The Zlin Z-50 is an aerobatic aircraft developed in the Czech Republic in 1975. Designed to withstand plus 9 and minus 6 G’s and running a 300 HP engine, this aircraft is a real contender in the competitive aerobatic world and has won a couple of championships. Of course, the plane is only as good as the pilot. For a number of years now I’ve had the pleasure-as have many others-to see Rob Harrison aka “The Tumbling Bear”, perform his brand of low level high energy aerobatics in his bright yellow Zlin. My favorite part of his routine is the passes so low you can see Rob working the controls! Rob has been a stable on the Southern California airshow circuit for years. In spite of a terrible crash in Modesto CA in 2009, Rob supervised the build of his replacement Zlin from his wheelchair and returned to the air. You can see Rob in action on his website. My kids always remembered the Tumbling Bear (he’s a big guy) because he would go down the show line after the show and hand out goodies for the kids. When I saw the marking options for this model, I knew I had to build it.
This kit comes in a small open end box containing two small sprues of parts, a clear canopy, photo etch sheet, and some resin wheels if you don’t want the wheel pants. The decal sheet provides markings for six different Zlins from around the globe as the kit title implies. In this scale the model is very small but all the details are there. The photo etch includes seat harnesses, antennas and trim tabs. The kit builds up quickly with a few challenges. Separate prop blades require you to have some kind of layout template to position them in the spinner. There are no alignment pins so check very carefully before the glue sets. Cockpit amenities include a seat, stick, rudder pedals, instrument panel, and cross member behind the seat as well as the aforementioned seat harnesses.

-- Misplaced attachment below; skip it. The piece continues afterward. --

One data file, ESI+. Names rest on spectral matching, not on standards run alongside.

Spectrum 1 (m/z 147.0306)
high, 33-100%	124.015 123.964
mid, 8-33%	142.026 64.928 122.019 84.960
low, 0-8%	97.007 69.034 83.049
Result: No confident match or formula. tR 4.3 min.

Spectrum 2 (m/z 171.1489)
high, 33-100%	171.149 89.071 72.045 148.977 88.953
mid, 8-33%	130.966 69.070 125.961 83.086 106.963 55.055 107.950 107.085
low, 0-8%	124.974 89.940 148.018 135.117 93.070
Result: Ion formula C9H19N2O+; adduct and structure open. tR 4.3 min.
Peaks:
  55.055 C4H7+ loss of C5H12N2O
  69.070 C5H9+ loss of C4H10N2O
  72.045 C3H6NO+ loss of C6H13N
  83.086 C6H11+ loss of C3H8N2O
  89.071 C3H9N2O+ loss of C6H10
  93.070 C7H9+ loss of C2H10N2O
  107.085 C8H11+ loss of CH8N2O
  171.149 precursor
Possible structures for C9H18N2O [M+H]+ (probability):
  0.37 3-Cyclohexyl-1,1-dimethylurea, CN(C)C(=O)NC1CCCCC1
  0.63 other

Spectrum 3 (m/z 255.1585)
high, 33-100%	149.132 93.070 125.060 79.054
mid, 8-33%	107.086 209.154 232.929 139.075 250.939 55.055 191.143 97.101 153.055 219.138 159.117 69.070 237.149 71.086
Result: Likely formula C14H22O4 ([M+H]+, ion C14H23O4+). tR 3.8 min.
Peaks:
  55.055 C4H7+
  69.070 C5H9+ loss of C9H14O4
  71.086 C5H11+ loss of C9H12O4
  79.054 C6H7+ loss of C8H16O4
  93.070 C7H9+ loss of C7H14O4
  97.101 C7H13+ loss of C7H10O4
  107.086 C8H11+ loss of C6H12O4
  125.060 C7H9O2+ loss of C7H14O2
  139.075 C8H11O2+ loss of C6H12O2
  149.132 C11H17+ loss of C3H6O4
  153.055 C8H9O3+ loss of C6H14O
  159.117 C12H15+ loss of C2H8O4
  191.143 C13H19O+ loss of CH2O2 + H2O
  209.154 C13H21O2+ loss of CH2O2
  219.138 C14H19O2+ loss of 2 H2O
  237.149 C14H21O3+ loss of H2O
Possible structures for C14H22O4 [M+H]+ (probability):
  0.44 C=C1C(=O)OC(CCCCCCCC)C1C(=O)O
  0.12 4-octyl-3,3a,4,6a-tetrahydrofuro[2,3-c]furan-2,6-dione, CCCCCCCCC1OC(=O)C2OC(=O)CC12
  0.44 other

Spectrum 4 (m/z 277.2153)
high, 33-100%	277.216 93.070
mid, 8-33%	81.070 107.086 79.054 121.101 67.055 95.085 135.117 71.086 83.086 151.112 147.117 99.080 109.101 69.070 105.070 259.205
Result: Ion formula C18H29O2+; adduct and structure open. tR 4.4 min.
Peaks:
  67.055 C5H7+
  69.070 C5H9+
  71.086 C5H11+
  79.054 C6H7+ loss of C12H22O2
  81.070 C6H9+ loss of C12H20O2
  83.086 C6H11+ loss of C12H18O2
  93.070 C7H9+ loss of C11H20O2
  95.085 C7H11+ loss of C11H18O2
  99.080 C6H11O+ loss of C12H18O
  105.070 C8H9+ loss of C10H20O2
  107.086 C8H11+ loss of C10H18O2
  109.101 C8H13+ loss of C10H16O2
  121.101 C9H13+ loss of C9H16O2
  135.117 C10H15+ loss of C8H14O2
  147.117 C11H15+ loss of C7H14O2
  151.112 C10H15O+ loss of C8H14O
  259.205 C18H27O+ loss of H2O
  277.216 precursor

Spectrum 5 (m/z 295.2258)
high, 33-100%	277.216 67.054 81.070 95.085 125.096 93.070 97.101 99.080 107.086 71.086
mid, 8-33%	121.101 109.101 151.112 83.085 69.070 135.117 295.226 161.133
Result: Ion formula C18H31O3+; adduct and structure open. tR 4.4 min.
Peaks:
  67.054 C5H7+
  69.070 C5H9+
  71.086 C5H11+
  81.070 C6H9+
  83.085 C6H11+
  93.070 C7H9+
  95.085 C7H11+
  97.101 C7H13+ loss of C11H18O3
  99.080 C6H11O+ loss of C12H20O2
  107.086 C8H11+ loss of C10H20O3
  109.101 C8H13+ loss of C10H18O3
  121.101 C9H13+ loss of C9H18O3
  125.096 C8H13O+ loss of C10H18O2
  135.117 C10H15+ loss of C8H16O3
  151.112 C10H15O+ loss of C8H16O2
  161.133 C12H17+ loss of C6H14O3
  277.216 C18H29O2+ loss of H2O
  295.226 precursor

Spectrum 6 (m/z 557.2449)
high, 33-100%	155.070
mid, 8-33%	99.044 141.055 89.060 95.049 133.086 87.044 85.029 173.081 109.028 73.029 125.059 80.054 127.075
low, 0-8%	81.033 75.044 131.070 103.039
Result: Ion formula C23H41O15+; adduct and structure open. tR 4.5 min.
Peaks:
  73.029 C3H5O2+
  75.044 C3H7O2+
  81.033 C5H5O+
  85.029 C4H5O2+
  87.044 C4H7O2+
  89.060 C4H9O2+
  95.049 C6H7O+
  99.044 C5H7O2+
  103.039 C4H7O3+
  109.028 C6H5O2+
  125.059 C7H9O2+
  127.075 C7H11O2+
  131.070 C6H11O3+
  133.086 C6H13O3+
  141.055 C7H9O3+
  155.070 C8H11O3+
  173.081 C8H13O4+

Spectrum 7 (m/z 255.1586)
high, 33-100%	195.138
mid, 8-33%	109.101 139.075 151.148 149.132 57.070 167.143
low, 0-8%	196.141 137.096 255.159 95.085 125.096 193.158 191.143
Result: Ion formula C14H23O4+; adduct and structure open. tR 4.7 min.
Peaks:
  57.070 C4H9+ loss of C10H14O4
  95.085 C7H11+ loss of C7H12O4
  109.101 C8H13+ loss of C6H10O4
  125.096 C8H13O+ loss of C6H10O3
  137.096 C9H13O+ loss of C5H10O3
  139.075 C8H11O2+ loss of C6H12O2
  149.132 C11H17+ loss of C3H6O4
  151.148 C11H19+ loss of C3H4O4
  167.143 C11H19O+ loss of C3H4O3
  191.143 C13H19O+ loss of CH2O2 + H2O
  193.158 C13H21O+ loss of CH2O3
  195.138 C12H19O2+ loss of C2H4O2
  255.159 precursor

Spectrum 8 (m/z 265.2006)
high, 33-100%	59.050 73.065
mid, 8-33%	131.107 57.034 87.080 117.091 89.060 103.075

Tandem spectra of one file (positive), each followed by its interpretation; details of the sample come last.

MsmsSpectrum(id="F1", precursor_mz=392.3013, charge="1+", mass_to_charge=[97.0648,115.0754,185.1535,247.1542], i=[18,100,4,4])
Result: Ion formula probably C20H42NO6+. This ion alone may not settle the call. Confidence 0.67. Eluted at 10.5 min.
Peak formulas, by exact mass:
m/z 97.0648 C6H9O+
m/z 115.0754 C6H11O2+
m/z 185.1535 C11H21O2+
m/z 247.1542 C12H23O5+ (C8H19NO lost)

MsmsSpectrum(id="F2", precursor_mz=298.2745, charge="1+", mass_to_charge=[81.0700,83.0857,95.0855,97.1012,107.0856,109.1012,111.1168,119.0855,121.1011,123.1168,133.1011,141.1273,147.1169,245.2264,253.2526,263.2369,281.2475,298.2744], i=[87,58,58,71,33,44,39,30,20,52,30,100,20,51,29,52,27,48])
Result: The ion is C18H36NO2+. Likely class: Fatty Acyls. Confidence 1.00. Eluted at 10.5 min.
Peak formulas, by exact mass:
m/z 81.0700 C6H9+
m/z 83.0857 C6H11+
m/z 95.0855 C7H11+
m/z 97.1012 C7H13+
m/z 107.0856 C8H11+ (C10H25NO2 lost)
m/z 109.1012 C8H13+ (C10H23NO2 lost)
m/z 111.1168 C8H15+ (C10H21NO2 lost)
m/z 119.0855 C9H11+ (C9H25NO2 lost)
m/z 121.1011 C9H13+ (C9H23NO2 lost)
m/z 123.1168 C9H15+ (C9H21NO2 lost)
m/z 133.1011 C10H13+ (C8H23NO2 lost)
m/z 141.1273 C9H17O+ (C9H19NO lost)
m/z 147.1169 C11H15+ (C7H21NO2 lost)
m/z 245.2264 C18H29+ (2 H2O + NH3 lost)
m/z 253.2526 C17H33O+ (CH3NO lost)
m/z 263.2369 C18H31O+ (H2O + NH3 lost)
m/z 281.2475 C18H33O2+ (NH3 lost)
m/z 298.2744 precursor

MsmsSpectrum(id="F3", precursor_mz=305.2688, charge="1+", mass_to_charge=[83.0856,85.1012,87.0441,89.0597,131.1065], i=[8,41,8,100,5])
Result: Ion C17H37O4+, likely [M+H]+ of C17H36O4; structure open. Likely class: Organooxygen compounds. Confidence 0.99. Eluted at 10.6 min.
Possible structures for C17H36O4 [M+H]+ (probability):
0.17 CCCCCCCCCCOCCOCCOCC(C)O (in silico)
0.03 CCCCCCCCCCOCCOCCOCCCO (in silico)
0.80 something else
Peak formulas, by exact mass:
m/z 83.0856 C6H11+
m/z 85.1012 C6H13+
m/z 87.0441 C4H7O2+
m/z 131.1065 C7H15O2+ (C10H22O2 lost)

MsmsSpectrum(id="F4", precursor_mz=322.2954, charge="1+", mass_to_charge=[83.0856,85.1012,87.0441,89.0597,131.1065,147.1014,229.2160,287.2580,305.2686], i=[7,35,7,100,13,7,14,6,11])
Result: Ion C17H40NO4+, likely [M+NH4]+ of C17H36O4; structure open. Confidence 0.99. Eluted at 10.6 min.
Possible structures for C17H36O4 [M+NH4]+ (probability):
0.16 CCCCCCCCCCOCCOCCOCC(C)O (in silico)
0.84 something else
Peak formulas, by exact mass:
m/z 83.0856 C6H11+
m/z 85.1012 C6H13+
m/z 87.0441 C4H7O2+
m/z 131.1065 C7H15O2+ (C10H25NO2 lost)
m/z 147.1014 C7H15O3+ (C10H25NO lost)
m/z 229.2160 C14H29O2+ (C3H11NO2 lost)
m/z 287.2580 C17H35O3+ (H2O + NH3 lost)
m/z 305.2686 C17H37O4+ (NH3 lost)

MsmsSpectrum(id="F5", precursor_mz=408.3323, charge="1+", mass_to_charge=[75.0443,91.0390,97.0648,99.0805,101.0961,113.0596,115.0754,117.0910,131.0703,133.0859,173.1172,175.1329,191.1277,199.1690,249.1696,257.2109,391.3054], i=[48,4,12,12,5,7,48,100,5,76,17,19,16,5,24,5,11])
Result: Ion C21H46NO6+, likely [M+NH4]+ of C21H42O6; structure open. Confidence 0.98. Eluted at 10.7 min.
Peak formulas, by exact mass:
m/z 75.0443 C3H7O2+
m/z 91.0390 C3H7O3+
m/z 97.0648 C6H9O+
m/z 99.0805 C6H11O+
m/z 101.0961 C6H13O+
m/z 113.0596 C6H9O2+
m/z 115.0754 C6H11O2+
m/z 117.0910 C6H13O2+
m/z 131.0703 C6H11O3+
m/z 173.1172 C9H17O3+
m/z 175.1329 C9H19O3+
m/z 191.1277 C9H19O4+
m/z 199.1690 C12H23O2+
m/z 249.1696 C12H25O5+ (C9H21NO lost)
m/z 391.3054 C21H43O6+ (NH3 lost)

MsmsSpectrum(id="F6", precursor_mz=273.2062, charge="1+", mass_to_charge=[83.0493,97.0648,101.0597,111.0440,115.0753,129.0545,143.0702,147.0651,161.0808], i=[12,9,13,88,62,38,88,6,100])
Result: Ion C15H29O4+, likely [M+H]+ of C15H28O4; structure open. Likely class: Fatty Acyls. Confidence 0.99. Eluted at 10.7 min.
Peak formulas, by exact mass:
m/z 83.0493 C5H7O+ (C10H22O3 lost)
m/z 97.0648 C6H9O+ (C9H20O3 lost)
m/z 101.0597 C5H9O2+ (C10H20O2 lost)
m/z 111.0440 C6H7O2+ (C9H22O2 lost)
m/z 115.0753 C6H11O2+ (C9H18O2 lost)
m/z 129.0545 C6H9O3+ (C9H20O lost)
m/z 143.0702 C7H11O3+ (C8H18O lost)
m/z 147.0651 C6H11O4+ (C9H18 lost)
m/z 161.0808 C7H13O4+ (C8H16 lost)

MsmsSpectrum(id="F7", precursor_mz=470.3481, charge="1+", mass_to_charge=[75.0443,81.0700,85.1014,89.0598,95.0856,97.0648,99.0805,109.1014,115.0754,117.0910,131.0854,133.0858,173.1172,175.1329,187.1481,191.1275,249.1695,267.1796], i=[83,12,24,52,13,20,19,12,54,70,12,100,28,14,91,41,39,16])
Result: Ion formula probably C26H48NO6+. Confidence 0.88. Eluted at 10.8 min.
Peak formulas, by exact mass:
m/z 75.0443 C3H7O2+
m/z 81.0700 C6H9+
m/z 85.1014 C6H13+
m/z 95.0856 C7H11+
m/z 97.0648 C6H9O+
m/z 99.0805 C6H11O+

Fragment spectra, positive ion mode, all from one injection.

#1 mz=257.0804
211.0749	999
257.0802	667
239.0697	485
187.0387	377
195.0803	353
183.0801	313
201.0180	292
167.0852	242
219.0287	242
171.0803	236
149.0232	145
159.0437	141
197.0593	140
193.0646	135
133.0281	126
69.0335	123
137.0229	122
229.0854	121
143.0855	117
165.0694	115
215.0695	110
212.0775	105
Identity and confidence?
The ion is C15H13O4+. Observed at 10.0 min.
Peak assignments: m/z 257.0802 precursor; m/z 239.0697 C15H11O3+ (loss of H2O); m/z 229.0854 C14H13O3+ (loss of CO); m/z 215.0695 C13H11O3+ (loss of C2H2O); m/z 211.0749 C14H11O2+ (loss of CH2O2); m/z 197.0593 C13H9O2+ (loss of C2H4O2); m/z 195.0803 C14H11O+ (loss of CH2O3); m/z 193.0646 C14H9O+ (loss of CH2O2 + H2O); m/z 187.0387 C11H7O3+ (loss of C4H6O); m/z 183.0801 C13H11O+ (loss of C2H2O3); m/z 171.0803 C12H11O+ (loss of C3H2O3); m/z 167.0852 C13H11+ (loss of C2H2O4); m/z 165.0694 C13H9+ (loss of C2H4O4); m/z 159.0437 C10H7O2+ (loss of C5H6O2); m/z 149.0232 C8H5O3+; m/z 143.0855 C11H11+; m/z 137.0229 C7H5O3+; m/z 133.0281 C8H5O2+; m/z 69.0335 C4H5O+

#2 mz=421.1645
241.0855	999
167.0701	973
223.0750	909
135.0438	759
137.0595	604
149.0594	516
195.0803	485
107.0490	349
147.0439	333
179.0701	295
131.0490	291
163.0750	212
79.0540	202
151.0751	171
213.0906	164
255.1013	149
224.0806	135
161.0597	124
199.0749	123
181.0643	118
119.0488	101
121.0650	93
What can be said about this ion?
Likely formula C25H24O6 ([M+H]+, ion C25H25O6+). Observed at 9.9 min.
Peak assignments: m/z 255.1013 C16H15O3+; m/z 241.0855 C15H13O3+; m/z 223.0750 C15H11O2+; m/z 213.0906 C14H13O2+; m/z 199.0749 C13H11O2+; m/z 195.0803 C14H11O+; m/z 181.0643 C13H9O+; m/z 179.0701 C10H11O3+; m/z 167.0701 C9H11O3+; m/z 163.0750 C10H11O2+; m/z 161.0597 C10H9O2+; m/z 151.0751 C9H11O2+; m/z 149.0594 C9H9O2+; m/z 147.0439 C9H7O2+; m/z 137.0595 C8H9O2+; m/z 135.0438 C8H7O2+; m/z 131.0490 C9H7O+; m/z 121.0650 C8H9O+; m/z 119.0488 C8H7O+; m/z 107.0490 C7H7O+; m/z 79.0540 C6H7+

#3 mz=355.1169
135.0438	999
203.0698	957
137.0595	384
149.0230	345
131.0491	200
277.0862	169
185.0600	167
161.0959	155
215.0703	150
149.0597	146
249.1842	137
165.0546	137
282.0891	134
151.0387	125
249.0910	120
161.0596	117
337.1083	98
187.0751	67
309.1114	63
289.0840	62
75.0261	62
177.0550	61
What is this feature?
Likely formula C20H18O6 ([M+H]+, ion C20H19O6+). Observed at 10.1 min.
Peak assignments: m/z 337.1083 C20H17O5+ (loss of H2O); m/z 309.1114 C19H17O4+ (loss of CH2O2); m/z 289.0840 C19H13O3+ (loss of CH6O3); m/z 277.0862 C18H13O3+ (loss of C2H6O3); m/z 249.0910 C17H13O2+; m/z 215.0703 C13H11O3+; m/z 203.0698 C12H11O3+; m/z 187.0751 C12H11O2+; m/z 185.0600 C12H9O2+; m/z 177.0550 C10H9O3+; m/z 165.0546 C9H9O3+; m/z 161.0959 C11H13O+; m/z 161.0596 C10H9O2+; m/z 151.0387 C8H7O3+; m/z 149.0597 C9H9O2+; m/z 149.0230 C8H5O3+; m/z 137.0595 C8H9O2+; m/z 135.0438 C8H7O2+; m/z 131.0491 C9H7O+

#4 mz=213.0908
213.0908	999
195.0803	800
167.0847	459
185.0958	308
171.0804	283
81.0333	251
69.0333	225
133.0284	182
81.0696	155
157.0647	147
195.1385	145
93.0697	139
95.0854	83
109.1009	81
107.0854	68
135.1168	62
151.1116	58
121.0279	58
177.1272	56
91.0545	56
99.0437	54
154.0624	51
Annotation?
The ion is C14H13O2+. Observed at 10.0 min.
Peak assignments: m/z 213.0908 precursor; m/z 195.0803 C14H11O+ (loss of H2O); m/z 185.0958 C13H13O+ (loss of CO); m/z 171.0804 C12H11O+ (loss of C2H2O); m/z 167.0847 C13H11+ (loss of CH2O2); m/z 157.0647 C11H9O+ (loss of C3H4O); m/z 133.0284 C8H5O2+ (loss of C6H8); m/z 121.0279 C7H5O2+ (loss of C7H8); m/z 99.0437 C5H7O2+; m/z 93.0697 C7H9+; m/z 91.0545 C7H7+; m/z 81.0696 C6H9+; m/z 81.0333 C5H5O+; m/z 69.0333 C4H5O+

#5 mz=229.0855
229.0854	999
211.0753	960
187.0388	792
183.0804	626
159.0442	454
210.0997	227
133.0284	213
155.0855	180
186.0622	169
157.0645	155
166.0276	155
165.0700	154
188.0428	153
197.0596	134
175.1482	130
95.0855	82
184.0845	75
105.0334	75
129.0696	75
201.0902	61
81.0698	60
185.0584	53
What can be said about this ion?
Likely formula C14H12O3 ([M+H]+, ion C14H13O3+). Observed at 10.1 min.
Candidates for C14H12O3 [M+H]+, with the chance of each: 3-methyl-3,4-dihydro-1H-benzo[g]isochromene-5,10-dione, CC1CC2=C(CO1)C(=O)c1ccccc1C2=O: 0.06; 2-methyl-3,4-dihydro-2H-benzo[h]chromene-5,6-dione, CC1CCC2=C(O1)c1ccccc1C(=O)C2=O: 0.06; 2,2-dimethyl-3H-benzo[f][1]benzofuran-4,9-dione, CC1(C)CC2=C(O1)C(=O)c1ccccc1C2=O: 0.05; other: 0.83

Paint and Decals
Of the six marking options, four are very tricky requiring some microscopic masking to achieve parity with the real thing. Robs aircraft looks simple till you look under the wings where he has a pattern of red white and blue stripes. I enlarged the instruction sheet diagram to match the actual size of the kit as a template. Even with that as a guide, it’s a challenging paint job. The model was painted with thinned Testors bottle paints applied through my airbrush. In retrospect, the yellow is too dark but I had a deadline to keep so I pressed on. The decals went on easily. The landing gear included some very nice resin wheels. I replaced the exhaust stubs with brass rod and provided a pitot tube from guitar string at the location shown in the instructions. I also made a wing mounted attitude indicator from guitar string. The position lights are super glue dabs painted after curing.
Brengun has offered a great kit of a not so common subject and I think it really hits the mark. In a hobby starving for general aviation subjects, this is a welcome addition. Thanks to Brengun for bringing one of my favorite airshow acts to the miniature stage. Also special thanks to IPMS and fellow reviewer (and aviator) Brian Baker, who was kind enough to trade with me after a mailing snafu switched up our kits.